"I was happy with the squash side, but was disappointed that I allowed myself to be caught up in the physical side of the match," admitted Willstrop after his match.
When asked if he still had goals in the sport, the most capped Englishman replied: "I don't really have goals - I just want to arrive at the next event fit and ready to perform, and that goes for the World Championship in Manchester and hopefully the Commonwealth Games next year. Only once I'm there do I think about winning."
The event welcomed a team representing Iraq for the first time. The newcomers put up a commendable fight before going down to Hong Kong China, the fifth seeds who are predicted to achieve their best ever finish in their 16th appearance in the championships since 1979.
"I am very happy that Iraq is participating in this event for the first time," said Ali Albawi, President of the Iraq Squash Federation. "This is a big day for us - we now have six players who are ranked by PSA and we are determined to do well.
"It would be great if we could make the top 16 this time - but we hope to do even better next time!"
The Hong Kong squad, led by world No.28 Max Lee, achieved their 3/0 win under the direction of new national coach Chris Robertson, the former world No.2 from Australia who was the former national coach of Wales and later England.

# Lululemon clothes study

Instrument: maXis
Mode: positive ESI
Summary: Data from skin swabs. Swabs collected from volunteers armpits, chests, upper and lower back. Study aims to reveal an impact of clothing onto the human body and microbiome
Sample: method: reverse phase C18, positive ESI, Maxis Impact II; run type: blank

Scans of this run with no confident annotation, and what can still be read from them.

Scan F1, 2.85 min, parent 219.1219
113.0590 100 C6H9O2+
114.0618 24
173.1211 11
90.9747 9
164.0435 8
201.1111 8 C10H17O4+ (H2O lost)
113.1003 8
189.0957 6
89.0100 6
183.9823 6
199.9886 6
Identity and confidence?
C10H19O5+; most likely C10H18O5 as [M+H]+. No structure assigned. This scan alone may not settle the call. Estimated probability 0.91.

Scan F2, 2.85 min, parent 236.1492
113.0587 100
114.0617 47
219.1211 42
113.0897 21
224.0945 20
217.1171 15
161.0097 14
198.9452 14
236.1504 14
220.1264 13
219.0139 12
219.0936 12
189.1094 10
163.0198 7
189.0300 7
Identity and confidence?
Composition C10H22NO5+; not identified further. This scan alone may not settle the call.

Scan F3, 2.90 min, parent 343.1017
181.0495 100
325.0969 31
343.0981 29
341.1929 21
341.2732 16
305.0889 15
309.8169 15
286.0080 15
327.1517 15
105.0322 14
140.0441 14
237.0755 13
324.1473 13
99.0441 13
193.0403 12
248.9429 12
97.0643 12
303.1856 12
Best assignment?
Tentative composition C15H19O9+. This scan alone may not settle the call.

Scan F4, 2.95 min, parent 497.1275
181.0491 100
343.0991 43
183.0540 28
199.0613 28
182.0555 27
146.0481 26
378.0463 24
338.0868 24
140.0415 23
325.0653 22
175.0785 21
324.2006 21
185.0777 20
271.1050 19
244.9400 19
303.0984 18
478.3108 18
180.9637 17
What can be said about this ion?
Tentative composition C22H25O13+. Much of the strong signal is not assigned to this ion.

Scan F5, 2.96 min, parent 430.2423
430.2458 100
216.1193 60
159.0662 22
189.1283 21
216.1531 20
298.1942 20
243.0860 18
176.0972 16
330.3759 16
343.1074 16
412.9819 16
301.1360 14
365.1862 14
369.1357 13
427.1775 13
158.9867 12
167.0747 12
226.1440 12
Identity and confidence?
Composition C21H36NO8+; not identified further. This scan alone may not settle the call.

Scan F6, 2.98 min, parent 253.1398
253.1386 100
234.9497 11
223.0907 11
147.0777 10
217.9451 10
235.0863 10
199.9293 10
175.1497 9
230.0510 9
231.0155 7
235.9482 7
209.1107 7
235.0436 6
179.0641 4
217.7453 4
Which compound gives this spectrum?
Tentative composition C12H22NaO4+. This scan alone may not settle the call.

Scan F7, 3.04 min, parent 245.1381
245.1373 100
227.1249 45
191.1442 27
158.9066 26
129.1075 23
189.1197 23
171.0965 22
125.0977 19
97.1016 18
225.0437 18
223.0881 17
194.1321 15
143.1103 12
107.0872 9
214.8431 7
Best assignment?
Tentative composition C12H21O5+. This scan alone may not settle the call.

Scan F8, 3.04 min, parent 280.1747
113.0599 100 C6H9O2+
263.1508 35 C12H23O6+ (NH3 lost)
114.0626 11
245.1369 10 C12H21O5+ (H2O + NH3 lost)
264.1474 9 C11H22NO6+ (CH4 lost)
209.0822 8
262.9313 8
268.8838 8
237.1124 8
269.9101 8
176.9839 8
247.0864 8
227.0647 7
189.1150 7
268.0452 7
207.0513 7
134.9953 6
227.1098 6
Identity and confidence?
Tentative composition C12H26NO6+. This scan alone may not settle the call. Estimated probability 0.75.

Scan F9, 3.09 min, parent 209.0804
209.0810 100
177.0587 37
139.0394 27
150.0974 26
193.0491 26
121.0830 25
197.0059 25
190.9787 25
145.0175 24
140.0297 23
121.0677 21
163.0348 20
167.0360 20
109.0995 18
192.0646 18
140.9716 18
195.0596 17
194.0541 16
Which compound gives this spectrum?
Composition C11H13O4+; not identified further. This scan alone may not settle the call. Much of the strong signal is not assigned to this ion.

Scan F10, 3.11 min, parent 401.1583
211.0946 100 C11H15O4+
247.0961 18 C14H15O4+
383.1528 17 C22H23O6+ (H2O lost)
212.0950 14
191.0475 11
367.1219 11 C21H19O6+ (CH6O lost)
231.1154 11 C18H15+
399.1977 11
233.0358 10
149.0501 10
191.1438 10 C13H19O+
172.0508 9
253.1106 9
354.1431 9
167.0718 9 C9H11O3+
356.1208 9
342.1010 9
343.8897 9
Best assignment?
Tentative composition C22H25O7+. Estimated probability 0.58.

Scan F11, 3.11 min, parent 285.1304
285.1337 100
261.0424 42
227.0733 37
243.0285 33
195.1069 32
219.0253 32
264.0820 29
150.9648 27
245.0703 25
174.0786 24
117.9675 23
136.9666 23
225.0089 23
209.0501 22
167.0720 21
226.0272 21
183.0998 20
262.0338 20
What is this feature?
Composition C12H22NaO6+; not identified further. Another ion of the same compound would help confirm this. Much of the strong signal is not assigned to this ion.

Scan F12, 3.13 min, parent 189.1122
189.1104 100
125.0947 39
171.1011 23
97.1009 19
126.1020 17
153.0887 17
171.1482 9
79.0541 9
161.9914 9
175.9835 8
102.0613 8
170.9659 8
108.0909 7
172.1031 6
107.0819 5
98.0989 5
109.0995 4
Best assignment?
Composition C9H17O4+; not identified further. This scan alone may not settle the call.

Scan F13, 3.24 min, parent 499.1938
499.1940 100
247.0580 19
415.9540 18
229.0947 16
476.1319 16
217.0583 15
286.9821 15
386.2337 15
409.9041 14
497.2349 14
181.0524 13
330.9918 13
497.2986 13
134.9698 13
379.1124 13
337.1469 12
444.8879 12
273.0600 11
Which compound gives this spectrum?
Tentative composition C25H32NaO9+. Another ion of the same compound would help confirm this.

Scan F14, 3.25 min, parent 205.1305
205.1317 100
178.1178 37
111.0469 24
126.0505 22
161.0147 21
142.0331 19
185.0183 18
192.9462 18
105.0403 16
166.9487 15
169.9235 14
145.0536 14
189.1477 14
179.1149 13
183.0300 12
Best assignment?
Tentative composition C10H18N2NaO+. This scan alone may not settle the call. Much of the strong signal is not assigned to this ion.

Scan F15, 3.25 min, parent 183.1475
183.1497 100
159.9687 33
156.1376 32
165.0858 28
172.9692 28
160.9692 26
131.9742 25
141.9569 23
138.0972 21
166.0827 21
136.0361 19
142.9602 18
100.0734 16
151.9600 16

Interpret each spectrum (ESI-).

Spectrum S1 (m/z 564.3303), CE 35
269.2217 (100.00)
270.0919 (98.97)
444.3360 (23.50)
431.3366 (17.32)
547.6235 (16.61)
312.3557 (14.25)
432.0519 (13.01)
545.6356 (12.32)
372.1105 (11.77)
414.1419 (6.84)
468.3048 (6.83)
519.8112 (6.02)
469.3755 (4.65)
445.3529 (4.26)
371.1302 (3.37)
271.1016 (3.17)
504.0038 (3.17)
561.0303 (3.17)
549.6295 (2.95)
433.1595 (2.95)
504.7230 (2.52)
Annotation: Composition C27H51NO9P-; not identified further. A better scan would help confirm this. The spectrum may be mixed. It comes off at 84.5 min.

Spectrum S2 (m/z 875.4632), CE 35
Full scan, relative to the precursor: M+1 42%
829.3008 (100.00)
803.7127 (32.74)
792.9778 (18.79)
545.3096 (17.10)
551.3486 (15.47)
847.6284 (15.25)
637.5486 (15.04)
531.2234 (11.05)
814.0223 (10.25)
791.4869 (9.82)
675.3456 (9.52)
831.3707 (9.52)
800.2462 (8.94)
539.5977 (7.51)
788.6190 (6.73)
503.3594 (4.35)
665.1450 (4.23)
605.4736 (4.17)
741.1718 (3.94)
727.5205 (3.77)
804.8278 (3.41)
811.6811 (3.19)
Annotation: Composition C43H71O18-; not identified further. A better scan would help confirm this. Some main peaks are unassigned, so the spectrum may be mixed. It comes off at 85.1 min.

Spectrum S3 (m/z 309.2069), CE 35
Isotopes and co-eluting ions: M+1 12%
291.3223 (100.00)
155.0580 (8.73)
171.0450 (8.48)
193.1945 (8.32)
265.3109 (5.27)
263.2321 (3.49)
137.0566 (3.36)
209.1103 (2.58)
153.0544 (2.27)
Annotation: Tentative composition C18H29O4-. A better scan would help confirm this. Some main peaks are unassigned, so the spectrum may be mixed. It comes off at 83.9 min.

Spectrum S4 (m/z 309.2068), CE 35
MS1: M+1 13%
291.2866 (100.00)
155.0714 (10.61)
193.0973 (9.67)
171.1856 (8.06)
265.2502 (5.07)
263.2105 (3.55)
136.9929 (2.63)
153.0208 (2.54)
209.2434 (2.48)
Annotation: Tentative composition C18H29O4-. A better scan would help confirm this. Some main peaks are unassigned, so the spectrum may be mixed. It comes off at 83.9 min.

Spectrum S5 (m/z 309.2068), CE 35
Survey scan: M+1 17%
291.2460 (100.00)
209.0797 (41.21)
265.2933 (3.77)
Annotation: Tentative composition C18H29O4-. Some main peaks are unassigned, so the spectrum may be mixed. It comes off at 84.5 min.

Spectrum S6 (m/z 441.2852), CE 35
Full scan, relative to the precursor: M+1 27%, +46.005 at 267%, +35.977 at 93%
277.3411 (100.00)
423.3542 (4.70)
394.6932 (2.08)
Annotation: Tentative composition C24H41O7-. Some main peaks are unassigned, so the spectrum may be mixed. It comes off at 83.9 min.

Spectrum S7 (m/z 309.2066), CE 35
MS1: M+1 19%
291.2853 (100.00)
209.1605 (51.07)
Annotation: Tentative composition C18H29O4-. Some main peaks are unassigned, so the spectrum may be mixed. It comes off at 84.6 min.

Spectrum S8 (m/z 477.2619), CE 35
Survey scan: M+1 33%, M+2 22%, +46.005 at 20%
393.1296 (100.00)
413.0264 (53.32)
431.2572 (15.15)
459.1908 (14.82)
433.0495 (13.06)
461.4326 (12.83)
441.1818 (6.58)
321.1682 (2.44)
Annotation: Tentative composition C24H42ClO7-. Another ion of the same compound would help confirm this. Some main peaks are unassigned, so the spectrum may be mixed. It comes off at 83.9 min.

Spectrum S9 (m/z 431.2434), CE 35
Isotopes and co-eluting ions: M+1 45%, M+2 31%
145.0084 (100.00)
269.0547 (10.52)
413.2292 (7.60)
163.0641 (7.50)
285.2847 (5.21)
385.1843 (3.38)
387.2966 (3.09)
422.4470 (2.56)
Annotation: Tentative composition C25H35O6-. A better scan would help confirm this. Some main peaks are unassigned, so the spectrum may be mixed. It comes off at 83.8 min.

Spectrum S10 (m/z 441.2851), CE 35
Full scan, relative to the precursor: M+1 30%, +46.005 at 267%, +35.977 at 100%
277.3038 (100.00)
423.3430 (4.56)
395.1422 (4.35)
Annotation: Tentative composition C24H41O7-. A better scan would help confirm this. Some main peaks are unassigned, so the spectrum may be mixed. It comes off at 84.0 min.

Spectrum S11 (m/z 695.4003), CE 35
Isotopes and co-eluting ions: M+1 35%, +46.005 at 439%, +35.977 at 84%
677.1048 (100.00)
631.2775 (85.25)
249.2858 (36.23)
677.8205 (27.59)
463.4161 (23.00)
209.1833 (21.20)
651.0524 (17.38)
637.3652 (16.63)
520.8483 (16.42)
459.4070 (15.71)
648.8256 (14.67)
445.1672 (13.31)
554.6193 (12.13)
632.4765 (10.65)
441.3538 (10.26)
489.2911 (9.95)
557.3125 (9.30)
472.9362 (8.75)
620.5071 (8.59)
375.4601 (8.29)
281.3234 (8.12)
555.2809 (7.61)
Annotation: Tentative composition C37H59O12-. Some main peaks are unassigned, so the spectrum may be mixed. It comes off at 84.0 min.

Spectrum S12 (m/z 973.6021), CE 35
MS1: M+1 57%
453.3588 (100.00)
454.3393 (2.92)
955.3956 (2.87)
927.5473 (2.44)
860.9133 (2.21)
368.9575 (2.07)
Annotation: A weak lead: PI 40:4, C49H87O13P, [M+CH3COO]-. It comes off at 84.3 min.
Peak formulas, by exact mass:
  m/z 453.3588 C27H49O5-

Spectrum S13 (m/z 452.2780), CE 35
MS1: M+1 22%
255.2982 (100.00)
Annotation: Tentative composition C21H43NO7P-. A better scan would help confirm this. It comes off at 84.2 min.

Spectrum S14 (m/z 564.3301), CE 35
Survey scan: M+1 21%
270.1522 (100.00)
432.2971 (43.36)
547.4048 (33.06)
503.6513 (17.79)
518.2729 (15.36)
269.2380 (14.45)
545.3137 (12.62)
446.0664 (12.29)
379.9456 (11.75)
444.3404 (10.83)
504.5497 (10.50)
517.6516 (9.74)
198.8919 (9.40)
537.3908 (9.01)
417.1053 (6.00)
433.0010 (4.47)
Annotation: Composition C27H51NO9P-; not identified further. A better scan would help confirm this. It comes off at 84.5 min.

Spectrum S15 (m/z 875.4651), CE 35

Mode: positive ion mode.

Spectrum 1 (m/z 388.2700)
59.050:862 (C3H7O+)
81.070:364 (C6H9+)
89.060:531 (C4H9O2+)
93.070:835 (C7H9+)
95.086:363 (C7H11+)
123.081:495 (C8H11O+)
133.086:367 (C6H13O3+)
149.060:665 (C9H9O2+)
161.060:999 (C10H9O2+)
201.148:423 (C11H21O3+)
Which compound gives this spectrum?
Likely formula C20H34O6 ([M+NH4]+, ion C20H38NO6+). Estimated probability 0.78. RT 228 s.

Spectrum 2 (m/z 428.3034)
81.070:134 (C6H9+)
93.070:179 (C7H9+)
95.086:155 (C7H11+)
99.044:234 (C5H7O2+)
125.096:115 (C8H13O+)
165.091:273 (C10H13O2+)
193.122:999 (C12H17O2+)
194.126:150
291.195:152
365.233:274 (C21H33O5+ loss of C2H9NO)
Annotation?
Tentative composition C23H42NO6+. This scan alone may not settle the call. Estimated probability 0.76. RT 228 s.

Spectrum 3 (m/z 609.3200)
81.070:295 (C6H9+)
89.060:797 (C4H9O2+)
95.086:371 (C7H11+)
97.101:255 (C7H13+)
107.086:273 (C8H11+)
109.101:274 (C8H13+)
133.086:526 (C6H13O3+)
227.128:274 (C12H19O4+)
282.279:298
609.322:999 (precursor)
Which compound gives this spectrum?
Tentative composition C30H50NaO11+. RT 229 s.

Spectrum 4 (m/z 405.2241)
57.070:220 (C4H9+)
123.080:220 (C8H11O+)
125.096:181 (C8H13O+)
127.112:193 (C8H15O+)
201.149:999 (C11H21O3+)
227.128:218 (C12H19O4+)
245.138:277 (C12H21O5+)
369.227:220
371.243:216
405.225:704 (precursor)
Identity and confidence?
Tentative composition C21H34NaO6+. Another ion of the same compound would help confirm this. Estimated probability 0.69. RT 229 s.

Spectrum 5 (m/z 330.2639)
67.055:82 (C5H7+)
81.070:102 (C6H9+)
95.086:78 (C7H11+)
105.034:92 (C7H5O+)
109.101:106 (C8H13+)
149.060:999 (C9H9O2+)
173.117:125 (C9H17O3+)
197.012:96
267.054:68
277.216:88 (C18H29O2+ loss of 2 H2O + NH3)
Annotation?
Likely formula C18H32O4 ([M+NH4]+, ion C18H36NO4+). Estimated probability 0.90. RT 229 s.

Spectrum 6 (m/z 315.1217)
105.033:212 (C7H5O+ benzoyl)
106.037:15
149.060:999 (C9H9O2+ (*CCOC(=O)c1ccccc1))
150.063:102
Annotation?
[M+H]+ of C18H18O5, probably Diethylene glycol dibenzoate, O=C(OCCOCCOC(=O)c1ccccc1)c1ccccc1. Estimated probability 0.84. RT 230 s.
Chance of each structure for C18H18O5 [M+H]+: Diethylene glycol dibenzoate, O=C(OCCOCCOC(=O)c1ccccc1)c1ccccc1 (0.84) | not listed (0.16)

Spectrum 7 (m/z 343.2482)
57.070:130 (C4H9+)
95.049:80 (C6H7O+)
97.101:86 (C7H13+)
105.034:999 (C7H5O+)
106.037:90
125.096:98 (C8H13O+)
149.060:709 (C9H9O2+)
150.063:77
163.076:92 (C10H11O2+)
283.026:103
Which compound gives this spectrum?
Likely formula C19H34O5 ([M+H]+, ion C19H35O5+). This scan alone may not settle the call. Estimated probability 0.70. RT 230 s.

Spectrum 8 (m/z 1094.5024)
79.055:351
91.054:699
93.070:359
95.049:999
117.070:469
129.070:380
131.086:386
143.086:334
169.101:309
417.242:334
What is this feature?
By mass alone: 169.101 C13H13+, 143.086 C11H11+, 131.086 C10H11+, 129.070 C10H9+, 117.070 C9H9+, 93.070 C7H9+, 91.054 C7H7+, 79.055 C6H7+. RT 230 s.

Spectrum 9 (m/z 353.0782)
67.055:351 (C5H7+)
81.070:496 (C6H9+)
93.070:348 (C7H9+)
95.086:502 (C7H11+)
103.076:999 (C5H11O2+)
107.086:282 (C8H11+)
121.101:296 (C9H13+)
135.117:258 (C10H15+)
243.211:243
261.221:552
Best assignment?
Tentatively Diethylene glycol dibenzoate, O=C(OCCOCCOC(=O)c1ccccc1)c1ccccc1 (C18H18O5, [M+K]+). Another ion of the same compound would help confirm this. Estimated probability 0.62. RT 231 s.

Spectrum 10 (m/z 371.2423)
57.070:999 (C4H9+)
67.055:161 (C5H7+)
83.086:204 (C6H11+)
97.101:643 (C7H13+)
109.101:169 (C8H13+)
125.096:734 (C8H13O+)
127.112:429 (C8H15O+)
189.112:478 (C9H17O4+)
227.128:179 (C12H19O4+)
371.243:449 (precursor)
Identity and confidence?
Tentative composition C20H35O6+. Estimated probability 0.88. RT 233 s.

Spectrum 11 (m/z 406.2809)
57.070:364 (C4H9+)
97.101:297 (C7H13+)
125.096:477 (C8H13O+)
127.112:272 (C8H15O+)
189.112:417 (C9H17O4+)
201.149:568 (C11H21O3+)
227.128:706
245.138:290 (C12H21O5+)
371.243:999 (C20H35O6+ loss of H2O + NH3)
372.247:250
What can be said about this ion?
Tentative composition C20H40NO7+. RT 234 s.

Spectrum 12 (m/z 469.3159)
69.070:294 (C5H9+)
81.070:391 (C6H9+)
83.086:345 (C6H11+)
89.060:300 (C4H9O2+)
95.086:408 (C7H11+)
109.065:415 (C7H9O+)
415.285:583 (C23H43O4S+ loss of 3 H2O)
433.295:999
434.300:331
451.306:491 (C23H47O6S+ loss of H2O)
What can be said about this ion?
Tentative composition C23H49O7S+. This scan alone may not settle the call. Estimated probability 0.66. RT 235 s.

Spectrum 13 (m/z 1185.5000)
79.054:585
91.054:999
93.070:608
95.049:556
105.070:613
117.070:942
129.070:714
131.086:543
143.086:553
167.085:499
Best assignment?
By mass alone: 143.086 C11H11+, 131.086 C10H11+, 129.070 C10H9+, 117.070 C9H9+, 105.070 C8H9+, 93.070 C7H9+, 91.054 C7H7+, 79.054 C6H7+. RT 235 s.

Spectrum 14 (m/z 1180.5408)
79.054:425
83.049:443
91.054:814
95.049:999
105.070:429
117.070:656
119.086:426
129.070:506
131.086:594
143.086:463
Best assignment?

"The Iraq players were not bad - and hit the ball well," said Robertson. "They were aggressive players, which is a good thing.
"We've got some good players who play at a high level - and I want to see them play at that level here.
"This event only happens every two years, so you have to get it right. We've got the Asian Games next year, which is very important. How the team perform here will give me a feeling for how they will perform there. Today was a good start.
"I like this event - it's one where countries can create a bit of history!"
In the final session of the day, all attention was focussed on twice runners-up France, who are seeded three and bidding to win the title for the first time. The hosts faced European rivals Ireland, the 20th seeds whose best finish is 10th place.
Event newcomer Lucas Serme delighted the partisan crowd with an 11-9, 8-11, 11-2, 11-7 win over Irish number three Sean Conroy, before Gregoire Marche also survived a four-game battle with Brian Byrne, winning 11-7, 10-12, 11-5, 11-3.
The surprise first ever encounter between the two nations' top strings saw the 'French General' Gregory Gaultier see off Arthur Gaskin 11-8, 11-7, 11-6 to end the day on a local high.
"Ireland put on a good fight - and we needed it," said French National Coach Renan Lavigne afterwards. "They played their top three and they tried their best - and we expected it.
"It was a good win for us. It wasn't ideal playing at night and it was important we didn't start too hard and pick up any injuries."
When asked what it would mean to win the title, Lavigne said: "We've never experienced it so it's difficult to imagine. I remember it was an unbelievable feeling when Greg won the world individual title and when we won the European team title after losing in the final so many times.
"We will have to wait - we know what to do and we know how important it would be. The sports minister will be here on Friday. The team is fully prepared."